Iris Flocculus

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 by Derek W DelMonte, MD on July 29, 2023.

Iris Flocculus

Iris flocculus

Disease entity

  • ICD10- H21.509

The word Flocculus is derived from the Latin floccus meaning tuft of wool. Flocculi are congenital, benign, cyst-like lesions present at the pupillary border of the iris. These tufts develop from the iris pigment epithelium and clinically present either as spherical or teardrop-shaped lesions.


Iris flocculus is usually sporadic, however, familial variants have been described.

Iris flocculus has an association with specific genes like ACTA2 and MYH11. Mutations in the ACTA2 gene have an association with iris flocculi, familial TAAD (Thoracic aortic aneurysm and dissection)[1]. Iris sphincter muscles are made from smooth muscles. These muscles have a contraction-relaxation function assembly which is made up of actin and myosin filaments. Alpha actin 2 (ACTA-2 gene) regulates actin filaments function and MYH11 (Myosin heavy chain) controls myosin filaments.[2] These genes also control the smooth muscles of the aorta. Mutations in these 2 genes play a significant role in the development of aortic aneurysms (TAAD). ACTA-2 gene mutation accounts for 14% of familial TAAD[1] and it has also been associated with multisystemic smooth muscle dysfunction syndrome characterized by congenital mydriatic pupil with loss of accommodation and patent ductus arteriosus[3]. Disabella et al studied 100 TAAD patients and among them, only 6 patients had iris flocculi but they found that it's the most common extra aortic trait in TAAD.[4]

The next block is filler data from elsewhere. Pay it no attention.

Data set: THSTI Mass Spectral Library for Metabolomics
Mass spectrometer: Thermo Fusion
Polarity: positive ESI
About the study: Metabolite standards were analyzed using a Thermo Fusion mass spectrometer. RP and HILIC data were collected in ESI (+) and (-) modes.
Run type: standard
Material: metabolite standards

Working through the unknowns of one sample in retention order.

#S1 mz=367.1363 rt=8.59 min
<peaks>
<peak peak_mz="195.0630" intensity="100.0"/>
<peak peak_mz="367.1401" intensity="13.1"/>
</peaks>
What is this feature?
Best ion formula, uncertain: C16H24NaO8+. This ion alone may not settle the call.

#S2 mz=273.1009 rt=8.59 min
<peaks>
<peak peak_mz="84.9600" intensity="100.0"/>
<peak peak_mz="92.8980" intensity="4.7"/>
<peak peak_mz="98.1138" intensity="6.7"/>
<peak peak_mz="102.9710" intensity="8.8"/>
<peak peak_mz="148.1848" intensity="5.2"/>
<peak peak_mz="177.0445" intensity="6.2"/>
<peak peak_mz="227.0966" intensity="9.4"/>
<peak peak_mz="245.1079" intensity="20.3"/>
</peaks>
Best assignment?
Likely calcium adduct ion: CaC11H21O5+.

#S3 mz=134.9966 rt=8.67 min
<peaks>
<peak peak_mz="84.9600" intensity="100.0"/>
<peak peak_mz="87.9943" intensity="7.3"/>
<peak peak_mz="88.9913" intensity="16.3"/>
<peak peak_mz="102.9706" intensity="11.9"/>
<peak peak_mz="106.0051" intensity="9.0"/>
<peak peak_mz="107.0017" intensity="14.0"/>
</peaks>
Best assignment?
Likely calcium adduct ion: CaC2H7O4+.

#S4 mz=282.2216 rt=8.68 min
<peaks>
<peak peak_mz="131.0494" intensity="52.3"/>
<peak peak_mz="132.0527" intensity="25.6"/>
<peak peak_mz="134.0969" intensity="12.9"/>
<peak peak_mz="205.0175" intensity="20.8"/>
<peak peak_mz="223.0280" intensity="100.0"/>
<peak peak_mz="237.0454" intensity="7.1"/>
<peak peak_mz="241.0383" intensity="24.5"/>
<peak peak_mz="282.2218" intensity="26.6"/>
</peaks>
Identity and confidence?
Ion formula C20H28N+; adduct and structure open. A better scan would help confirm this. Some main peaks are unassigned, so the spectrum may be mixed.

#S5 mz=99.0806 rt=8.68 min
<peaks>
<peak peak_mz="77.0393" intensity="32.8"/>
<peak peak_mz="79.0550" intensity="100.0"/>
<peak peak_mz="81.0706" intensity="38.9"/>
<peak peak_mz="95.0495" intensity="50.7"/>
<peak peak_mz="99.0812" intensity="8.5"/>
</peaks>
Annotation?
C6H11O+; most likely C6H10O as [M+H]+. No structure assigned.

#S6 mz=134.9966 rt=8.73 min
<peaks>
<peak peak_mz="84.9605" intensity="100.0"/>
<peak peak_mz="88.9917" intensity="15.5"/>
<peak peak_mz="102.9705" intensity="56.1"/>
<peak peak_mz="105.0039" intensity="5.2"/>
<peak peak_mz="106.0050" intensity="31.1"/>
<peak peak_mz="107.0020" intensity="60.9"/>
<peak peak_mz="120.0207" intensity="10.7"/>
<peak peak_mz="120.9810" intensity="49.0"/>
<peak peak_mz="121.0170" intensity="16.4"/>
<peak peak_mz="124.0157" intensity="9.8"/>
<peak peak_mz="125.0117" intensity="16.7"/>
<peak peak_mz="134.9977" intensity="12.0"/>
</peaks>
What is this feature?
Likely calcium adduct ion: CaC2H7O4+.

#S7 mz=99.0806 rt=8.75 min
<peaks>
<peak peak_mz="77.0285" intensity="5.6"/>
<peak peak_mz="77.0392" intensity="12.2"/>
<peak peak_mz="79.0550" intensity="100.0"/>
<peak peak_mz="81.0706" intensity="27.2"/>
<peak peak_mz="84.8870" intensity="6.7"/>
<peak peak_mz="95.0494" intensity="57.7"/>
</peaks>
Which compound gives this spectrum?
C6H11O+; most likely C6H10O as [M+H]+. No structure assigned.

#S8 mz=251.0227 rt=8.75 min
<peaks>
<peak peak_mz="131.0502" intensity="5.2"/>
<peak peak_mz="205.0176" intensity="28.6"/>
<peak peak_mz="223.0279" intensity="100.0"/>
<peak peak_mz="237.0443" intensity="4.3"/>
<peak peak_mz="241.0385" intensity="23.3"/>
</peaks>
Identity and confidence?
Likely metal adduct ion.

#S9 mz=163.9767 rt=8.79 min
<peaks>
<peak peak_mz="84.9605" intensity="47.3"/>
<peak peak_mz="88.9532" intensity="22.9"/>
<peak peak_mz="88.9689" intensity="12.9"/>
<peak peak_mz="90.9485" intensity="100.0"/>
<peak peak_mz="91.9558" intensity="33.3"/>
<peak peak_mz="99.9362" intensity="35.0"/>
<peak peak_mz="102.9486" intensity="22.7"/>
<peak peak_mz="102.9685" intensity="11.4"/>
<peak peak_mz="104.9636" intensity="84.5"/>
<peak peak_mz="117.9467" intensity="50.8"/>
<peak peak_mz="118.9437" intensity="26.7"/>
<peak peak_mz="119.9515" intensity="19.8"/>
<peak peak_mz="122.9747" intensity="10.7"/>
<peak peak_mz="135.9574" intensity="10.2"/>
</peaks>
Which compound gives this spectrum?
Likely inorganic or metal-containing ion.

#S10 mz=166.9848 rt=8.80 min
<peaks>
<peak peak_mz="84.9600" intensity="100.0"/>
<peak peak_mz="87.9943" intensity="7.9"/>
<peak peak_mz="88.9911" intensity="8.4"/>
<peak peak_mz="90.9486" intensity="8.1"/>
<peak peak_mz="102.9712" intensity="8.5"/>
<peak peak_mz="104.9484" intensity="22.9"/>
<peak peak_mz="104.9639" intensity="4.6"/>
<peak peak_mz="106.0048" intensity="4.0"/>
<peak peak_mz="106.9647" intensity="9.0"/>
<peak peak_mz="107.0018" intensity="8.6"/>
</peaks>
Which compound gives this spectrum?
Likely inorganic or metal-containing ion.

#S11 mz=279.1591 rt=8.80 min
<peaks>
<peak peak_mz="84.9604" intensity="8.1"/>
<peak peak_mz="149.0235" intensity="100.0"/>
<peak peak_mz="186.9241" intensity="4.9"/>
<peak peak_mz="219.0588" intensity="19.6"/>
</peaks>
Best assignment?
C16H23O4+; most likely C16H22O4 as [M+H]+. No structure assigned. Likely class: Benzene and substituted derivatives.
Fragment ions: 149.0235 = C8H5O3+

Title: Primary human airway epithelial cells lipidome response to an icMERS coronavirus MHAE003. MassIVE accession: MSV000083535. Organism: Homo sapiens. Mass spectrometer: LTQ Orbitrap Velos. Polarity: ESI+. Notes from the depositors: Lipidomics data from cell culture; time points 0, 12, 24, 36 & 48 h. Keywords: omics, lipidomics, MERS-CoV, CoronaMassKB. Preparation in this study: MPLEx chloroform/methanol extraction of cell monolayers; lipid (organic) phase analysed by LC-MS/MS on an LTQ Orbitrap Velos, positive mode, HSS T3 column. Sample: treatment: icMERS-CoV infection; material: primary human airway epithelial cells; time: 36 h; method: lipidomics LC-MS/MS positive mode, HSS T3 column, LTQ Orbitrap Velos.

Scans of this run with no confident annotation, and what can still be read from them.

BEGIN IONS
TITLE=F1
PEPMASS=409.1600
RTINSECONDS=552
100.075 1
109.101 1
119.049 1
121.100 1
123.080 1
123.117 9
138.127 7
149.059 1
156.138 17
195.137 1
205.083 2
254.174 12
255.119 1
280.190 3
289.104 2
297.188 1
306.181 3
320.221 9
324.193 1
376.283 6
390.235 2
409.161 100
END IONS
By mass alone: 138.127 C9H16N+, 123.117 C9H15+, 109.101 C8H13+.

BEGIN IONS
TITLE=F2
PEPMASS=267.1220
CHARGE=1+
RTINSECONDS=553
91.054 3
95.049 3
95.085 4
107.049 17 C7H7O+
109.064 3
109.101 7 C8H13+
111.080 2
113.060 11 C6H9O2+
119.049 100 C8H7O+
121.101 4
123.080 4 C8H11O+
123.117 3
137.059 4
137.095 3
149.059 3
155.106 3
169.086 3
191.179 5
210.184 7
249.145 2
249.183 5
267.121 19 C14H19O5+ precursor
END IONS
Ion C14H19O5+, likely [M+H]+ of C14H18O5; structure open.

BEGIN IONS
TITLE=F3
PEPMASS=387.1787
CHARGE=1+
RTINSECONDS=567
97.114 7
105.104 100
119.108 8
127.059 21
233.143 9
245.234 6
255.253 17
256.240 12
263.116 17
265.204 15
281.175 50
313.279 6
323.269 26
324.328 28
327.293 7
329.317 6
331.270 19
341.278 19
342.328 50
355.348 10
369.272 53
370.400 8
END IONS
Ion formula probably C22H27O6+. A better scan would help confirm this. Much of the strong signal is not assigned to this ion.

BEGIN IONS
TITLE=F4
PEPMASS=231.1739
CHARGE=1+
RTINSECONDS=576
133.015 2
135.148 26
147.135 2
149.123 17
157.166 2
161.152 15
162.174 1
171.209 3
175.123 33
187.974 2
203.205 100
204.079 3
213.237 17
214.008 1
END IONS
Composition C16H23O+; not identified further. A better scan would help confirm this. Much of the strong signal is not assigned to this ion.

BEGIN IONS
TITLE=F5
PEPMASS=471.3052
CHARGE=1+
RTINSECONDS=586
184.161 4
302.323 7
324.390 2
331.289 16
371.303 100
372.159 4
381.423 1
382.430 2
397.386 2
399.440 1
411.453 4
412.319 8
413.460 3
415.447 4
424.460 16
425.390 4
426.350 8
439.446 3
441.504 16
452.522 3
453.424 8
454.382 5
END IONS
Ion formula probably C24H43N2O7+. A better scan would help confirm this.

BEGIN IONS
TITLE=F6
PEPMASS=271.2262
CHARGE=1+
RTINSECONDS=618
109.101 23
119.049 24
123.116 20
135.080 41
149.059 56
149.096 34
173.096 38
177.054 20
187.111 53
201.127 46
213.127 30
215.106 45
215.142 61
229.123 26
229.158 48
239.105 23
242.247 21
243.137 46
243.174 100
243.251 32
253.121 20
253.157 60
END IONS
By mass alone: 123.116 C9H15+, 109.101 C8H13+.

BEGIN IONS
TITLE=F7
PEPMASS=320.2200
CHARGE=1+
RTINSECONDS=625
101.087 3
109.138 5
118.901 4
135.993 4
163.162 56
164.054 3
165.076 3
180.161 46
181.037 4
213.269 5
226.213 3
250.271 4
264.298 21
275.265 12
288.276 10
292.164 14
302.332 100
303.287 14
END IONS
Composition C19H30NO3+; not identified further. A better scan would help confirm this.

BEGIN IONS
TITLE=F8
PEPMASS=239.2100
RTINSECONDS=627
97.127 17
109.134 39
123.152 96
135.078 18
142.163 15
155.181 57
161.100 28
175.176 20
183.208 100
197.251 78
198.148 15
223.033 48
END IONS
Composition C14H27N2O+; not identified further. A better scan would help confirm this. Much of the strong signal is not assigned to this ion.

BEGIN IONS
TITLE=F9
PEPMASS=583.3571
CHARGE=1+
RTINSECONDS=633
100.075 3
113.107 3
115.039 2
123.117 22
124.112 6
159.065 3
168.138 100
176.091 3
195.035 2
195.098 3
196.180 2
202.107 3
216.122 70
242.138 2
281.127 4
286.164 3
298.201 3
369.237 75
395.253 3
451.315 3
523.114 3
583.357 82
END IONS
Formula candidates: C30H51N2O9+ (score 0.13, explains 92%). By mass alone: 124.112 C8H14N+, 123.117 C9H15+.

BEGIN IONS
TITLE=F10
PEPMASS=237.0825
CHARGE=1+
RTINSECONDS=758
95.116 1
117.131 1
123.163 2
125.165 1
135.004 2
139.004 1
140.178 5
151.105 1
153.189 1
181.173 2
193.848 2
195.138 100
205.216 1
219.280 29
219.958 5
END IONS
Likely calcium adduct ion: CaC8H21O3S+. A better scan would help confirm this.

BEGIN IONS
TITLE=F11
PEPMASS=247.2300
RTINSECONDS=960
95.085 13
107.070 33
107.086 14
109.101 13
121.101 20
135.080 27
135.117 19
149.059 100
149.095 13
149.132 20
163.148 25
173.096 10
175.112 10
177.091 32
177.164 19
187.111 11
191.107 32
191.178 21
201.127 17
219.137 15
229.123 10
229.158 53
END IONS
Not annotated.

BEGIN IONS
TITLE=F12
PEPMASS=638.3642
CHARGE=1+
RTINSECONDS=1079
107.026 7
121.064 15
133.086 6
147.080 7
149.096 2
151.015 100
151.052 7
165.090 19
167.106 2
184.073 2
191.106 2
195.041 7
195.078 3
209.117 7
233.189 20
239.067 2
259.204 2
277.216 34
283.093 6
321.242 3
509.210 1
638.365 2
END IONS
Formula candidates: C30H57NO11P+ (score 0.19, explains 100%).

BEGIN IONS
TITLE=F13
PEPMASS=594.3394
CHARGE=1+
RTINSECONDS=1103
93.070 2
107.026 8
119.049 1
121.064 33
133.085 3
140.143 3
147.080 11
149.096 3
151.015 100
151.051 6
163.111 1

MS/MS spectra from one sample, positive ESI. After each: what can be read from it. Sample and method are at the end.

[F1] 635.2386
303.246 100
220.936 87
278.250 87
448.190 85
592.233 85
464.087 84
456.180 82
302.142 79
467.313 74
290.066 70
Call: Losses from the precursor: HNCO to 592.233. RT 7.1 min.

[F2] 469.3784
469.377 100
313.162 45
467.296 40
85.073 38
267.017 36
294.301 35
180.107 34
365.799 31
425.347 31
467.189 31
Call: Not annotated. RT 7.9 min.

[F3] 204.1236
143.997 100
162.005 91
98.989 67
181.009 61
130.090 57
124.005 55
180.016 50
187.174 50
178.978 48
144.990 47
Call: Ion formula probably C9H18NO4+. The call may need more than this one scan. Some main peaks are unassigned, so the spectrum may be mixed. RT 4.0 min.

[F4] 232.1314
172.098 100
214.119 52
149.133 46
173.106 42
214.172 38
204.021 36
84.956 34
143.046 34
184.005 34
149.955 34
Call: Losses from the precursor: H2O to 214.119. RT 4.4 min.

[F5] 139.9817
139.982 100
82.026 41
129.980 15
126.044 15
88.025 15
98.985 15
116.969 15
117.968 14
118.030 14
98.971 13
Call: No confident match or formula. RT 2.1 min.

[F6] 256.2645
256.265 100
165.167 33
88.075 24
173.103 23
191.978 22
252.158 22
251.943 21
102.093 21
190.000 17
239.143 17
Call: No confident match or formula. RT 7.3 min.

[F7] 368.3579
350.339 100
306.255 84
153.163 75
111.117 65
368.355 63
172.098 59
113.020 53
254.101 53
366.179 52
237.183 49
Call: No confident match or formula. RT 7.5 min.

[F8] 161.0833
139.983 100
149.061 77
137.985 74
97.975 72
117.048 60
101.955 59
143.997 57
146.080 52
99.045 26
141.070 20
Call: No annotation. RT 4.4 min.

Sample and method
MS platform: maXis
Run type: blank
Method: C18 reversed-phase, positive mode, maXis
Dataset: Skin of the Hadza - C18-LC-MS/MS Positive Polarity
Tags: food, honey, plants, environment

Role of ACTA2 gene

Mutation of ACTA2 gene causes impaired contraction of smooth muscle cell which can produce ophthalmic manifestation like iris flocculus and congenital mydriasis with impaired accommodation; and cardiac disease like nonsyndromic TAAD.[3]

Iris Flocculus [Contributor: Jesse Vislisel, MD] Available at Ophthalmic Atlas Images by, The University of Iowa are licensed under a Creative Commons Attribution-NonCommercial-NoDerivs 3.0 Unported License.


The patient is mostly asymptomatic and rarely has vision problems. On slit-lamp examination, these iris lesions present bilaterally like excrescent tufts overhanging on the pupillary zone. UBM and AS-OCT can be used to demonstrate finer details of these iris lesions.

Differential diagnosis

  1. Primary iris stromal cyst
  2. Secondary iris cyst
    • Down growth epithelium cyst: Post-traumatic, Post-surgical
    • Drug-induced cyst, intraocular tumor cyst(Medulloepithelioma)
    • Parasite cyst
  3. Koeppe nodule

Clinical significance

Iris Flocculus is rare and not harmful but it can be a significant ocular marker for familial TAAD which is a life-threatening condition.


  1. 1.0 1.1 Guo DC, Pannu H, Tran-Fadulu V, et al. Mutations in smooth muscle alpha-actin (ACTA2) lead to thoracic aortic aneurysms and dissections [published correction appears in Nat Genet. 2008 Feb;40(2):255]. Nat Genet. 2007;39(12):1488‐1493
  2. Risma TB, Alward WL. Successful long-term management of iris flocculi and miosis in a patient with a strong family history of thoracic aortic aneurysms and dissections associated with an MYH11 mutation. JAMA Ophthalmol. 2014;132(6):778‐780
  3. 3.0 3.1 Milewics DM, Ostergaard JR, Ala-Kokko LM, et al. De novo ACTA2 mutation causes a novel syndrome of multisystemic smooth muscle dysfunction. Am J Med Genet. 2010;152A:2437–43
  4. Disabella E, Grasso M, Gambarin FI. Risk of dissection in thoracic aneurysms associated with mutations of smooth muscle alpha-actin 2 (ACTA2). Heart. 2011;97(4):321‐326.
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